Logo (since 1999)


Beverage Articles and News Section

Chef working

  You are here > Home > Food Articles

Beverage Articles & NewsLiquor & Liqueurs >  Grand Marnier, A Refined Liqueur



From Amateur & Basic Cooking Classes to Professional Chef Training
Over 1,000 schools & classes listed for U.S., Online & Worldwide


FREE Food & Beverage Publications
An extensive selection of free magazines and other publications for qualified Food, Beverage & Hospitality professionals




See also: Grand Marnier Official History

French artisan liqueur producers of the 19th century have adopted techniques of flavour- extraction from their artistic creator of fragrances in the perfume industry in Grass, southern France.

     Jean Baptiste Lapostolle, an avid experimenter of fragrant alcoholic beverages, started his liqueur manufacturing business at Nauphle-le-Chateau near Paris in 1827. The company was selling its products briskly, and during one of his promotional sales trips in Charante Maritime, his son Eugene discovered Cognac and immediately recognized its potential in a blended liqueur consisting of aromatic and sweet components. Although he was convinced that he could create a suitable liqueur with a Cognac base, it was his son-in-law Louis Alexander Marnier Lapostolle who came up with the original formula after many years of research and experimentation. Before launching the product, he was looking for an appropriate and marketing-effective name. To this end, he consulted Parisian restaurateurs and hoteliers including Cesar-Ritz who at the time was a famous hotelier in London.

     Cesar- Ritz advises him to name the liqueur Grand Marnier.

     The unique shape of the bottle was created after alembic stills used in Cognac, with the characteristic seal.

     The recipe is secret and only known to a few family members who never travel together. However, a few of the major ingredients are known; these being cognac (Grand Champagne, Petit Champagne, Borderies, Fins Bois, Bonne Bois) distilled in Château de Bourg in Charente owned by Marnier Lapostolle, dried bitter orange peels from Haiti, sugar and spices.

     Grand Marnier is a liqueur that must always be served at room temperature (16 –18C) and in a snifter.

     It is a versatile product that lends itself superbly to cocktails, mixes, in cooking, for flaming, in fruit salads, and pastries.

     Grand Marnier is marketed in four distinct and exported to 150 countries.

     Grand Marnier Cordon Rouge (Consists of 51 percent Cognac, orange essence, sugar)

     Cuvee Louis Alexandre Marnier Lapostolle (a timeless classic blend 71 percent 15-year-old Borderies Cognacs. It is less sweet than Grand Marnier Cordon Rouge)

     Cuvee du Centenaire - (Based on 25-year-old Fine Champagne Cognacs (78 percent) to celebrate the 100th anniversary of the product

     Cuvee du Cent Ciquantenaire - Created for the 150th anniversary, this extraordinary liqueur is a blend of the finest Cognacs and packaged in a hand-painted, frosted luminous brown bottle. Consists of 78 percent 50-year-old Grand Champagne cognacs, orange essence, sugar and spices)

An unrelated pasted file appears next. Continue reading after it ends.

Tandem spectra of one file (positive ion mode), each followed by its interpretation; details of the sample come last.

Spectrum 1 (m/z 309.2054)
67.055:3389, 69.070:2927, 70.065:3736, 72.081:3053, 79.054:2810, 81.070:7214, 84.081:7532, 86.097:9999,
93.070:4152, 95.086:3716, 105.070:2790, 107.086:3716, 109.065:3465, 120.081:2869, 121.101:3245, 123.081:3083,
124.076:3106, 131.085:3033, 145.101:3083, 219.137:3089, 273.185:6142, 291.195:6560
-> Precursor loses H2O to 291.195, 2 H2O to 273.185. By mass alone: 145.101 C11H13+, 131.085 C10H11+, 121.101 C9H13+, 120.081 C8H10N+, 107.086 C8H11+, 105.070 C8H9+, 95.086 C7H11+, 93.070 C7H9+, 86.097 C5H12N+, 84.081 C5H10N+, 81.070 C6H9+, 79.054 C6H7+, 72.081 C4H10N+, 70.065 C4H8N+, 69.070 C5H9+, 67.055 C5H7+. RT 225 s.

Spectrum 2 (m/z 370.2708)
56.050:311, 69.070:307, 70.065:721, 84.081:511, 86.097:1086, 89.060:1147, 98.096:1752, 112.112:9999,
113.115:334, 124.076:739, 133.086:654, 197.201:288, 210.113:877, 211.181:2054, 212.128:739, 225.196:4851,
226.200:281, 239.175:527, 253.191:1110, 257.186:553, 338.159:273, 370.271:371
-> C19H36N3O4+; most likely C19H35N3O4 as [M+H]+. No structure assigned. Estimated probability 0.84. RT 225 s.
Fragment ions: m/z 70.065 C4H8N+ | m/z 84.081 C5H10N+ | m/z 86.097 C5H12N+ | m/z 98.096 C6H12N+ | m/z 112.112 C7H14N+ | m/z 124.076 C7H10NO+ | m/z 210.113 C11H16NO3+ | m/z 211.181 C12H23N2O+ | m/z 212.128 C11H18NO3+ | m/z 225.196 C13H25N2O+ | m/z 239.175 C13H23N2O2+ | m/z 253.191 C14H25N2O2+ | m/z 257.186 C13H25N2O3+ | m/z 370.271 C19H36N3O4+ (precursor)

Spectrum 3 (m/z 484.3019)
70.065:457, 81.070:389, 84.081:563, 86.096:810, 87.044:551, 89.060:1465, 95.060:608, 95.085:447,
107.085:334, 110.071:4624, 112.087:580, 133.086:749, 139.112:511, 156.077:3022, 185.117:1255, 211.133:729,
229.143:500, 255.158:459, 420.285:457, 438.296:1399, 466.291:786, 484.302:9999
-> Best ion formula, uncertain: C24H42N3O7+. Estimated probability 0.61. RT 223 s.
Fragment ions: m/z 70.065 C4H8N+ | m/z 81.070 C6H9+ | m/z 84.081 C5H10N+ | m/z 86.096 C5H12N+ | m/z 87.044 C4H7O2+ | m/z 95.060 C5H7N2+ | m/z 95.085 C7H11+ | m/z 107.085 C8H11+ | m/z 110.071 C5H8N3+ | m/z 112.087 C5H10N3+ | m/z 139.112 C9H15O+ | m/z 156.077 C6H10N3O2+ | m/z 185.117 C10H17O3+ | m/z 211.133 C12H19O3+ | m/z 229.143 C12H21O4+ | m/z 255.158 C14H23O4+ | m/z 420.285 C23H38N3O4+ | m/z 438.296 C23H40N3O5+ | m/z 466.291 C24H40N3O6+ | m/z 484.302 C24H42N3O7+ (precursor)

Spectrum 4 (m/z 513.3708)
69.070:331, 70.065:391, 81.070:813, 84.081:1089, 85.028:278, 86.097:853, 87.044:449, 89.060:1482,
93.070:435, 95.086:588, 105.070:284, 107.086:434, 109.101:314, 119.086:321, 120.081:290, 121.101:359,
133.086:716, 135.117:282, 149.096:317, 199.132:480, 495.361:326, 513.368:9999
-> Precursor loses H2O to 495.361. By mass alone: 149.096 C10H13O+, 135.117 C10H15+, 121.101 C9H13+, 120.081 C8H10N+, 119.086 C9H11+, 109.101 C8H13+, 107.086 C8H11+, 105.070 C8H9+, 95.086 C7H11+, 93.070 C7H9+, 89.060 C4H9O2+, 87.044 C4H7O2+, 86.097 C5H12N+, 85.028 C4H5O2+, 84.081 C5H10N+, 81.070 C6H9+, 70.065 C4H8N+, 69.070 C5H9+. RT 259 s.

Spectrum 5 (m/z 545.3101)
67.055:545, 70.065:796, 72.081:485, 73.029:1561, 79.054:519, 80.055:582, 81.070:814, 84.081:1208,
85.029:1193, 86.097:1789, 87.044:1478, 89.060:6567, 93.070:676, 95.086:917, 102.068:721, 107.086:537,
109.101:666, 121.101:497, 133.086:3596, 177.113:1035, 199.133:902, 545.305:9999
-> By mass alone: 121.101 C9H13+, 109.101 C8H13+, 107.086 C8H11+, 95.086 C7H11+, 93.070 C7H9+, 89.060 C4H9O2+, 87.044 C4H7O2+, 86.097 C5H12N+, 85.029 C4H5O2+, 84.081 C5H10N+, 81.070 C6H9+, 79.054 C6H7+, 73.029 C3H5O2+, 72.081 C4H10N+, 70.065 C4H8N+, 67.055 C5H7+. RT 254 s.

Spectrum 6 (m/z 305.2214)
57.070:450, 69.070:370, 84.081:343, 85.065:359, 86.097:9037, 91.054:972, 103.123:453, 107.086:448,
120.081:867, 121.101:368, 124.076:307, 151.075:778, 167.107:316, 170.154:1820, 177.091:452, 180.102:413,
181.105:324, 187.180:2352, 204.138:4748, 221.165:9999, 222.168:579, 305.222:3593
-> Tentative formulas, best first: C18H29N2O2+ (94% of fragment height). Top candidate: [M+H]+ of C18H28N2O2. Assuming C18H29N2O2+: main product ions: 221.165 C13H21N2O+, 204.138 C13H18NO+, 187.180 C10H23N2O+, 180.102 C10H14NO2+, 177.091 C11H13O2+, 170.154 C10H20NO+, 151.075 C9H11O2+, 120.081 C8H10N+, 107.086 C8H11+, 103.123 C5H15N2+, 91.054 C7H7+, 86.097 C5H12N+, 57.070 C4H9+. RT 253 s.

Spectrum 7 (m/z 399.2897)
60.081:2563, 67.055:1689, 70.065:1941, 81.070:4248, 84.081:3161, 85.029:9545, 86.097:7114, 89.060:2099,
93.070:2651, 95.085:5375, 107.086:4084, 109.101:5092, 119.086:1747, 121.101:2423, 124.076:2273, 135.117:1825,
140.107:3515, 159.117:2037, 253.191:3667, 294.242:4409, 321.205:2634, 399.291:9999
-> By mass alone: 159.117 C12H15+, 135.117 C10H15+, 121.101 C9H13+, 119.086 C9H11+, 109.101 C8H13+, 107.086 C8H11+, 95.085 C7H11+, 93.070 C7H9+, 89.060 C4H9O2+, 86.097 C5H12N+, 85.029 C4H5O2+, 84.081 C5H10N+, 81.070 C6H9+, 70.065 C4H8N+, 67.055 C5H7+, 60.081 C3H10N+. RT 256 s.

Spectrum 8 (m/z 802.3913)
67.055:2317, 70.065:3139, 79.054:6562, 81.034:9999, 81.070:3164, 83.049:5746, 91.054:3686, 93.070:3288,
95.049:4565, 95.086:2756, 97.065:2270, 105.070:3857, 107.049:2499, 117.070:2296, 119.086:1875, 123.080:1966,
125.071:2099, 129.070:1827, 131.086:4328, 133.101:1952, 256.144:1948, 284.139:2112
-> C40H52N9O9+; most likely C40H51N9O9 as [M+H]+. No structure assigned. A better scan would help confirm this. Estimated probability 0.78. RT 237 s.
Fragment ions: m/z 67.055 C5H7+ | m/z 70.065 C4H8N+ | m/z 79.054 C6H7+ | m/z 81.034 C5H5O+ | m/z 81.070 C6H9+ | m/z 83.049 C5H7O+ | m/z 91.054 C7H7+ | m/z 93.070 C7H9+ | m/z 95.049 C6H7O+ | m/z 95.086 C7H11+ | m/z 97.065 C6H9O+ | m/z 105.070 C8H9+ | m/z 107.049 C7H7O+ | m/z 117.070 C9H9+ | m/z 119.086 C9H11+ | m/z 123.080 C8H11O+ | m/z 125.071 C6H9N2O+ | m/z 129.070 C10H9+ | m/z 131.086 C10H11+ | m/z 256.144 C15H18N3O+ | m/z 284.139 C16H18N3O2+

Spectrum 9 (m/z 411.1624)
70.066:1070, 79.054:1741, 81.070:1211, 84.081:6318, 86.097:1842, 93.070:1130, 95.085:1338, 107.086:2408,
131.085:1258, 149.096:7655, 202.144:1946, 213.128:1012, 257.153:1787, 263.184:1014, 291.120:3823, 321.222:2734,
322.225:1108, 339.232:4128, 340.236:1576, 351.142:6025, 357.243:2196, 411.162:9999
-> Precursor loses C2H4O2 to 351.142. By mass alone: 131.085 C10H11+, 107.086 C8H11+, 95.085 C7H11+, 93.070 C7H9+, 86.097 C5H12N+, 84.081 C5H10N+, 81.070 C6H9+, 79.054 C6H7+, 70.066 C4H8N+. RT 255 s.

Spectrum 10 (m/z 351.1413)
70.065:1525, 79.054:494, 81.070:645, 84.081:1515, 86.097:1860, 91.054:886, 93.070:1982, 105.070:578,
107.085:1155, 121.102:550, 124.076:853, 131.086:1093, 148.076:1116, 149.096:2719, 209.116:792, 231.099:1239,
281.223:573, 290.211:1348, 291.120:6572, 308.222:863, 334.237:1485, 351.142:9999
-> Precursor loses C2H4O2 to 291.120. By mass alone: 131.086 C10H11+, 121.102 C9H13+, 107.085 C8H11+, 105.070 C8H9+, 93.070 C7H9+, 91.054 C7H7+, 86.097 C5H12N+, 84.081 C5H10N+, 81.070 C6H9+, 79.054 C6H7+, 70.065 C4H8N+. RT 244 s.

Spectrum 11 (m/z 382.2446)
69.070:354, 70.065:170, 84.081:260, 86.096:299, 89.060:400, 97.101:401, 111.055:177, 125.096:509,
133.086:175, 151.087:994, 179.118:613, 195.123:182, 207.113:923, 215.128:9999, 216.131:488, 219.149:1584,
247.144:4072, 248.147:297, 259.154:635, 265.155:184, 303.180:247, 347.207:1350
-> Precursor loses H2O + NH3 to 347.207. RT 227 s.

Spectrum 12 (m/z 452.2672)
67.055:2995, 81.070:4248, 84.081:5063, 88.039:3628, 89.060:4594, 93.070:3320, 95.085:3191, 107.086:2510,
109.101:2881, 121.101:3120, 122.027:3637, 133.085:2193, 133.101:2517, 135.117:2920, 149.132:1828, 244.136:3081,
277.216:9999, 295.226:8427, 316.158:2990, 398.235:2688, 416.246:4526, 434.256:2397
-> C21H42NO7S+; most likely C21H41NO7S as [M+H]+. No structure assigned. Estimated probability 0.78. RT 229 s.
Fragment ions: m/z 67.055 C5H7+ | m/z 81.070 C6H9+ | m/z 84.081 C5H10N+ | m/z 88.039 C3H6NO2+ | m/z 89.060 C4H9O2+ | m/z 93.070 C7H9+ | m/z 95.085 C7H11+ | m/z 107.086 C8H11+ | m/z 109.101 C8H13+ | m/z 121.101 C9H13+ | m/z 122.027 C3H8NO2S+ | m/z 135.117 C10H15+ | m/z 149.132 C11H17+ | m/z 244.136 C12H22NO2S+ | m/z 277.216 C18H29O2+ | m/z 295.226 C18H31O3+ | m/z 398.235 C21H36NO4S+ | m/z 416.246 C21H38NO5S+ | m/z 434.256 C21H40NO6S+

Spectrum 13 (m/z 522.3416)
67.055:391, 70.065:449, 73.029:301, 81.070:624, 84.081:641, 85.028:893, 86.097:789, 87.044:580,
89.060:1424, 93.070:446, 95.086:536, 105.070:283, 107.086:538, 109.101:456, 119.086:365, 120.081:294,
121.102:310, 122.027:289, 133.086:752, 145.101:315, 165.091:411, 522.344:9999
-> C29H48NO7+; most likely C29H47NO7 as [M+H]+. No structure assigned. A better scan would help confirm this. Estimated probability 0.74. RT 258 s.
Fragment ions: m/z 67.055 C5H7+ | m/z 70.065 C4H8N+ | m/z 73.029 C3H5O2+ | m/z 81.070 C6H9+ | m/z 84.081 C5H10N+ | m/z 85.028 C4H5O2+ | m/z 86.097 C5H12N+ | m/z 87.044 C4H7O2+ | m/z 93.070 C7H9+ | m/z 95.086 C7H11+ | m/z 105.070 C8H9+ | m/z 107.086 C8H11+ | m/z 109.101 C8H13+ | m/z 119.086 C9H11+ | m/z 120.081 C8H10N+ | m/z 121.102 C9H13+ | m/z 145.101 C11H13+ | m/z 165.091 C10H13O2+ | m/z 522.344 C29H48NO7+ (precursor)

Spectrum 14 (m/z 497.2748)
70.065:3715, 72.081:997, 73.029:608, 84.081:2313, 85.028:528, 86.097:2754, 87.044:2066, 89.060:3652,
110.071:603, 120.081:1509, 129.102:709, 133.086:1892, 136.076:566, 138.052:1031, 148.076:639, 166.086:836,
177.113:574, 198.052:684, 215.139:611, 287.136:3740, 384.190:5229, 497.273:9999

This author tasted all recently and found them to be aromatically appealing, balanced, and refined. Cordon Rouge is a little too sweet to my taste, but otherwise excellent on its own, or fro Crêpes Suzette, in fruit salads, and cocktails.

     Cuvee Louis Alexandre is not only refined, but reflects the characteristics of a well-crafted Cognac with a long aftertaste.

     Cuvee Centenaire displays exotic orange flavours along with the strength and power of 25-year-ols Cognacs.

     The Cuvee Cent Cinquantenaire is the epitome of all in smoothness, aromatic power, balance and after taste.

     The Marnier Lapostolle family also produces Cognacs, Pineau des Chartentes, owns the Château de Sancerre in Loire, and the Casa Lapostolle winery in Chile.

Article contributed by Hrayr Berberoglu, a Professor Emeritus of Hospitality and Tourism Management specializing in Food and Beverage. Books by H. Berberoglu

Go to Top of Page


  Liquor & Liqueurs   |   Aperitif   |   Arak, Raki, Ouzo, Sambuca and Pastis   |   Armenian Brandy, Excellence in Distillation   |   Beware of Egg Nog: A Song of the Season   |   Brandy Producing Countries   |   Chartreuse Liqueurs   |   Cocktail, American Institution   |   Cognac Facts   |   Cognac, The Sophistacated Brandy   |   Cognac and Armagnac   |   Cointreau, Arguably the Best Orange Liqueur   |   Eaux De Vie, Fruit Brandies   |   Glenrothes Single Speyside Malt   |   Grand Marnier, Official History   |   Grand Marnier, A Refined Liqueur   |   Hine, House of Hine, A Fine Cognac Purveyor   |   Irish Whiskey   |   Liqueurs, Everything Liqueurs   |   Margarita: Origin & Recipes   |   Mint Julep   |   Pastis, The French National Drink   |   Pernod, Facts & History   |   Pomegranate Vodka   |   Rubi Rey Rum & Recipes   |   Rum, Expressions of Sunshine   |   Sangster's Original Jamaica Rum Cream   |   Sherry Brandy   |   Single Malt Whiskies of Scotland   |   Stills, Coffey and Alembic Stills  |   Vermouth   |   Vodka, Cheers Comrade   |   Vodka, Spirit of Water  
  Home   |   About Us & Contact Us   |   Food Articles   |   Gardening   |   Marketplace   |   Food Links  

Please feel free to link to any pages of from your website.
For permission to use any of this content please E-mail:
All contents are copyright © 1990 - 2024 James T. Ehler and unless otherwise noted.
All rights reserved.
You may copy and use portions of this website for non-commercial, personal use only.
Any other use of these materials without prior written authorization is not very nice and violates the copyright.
Please take the time to request permission.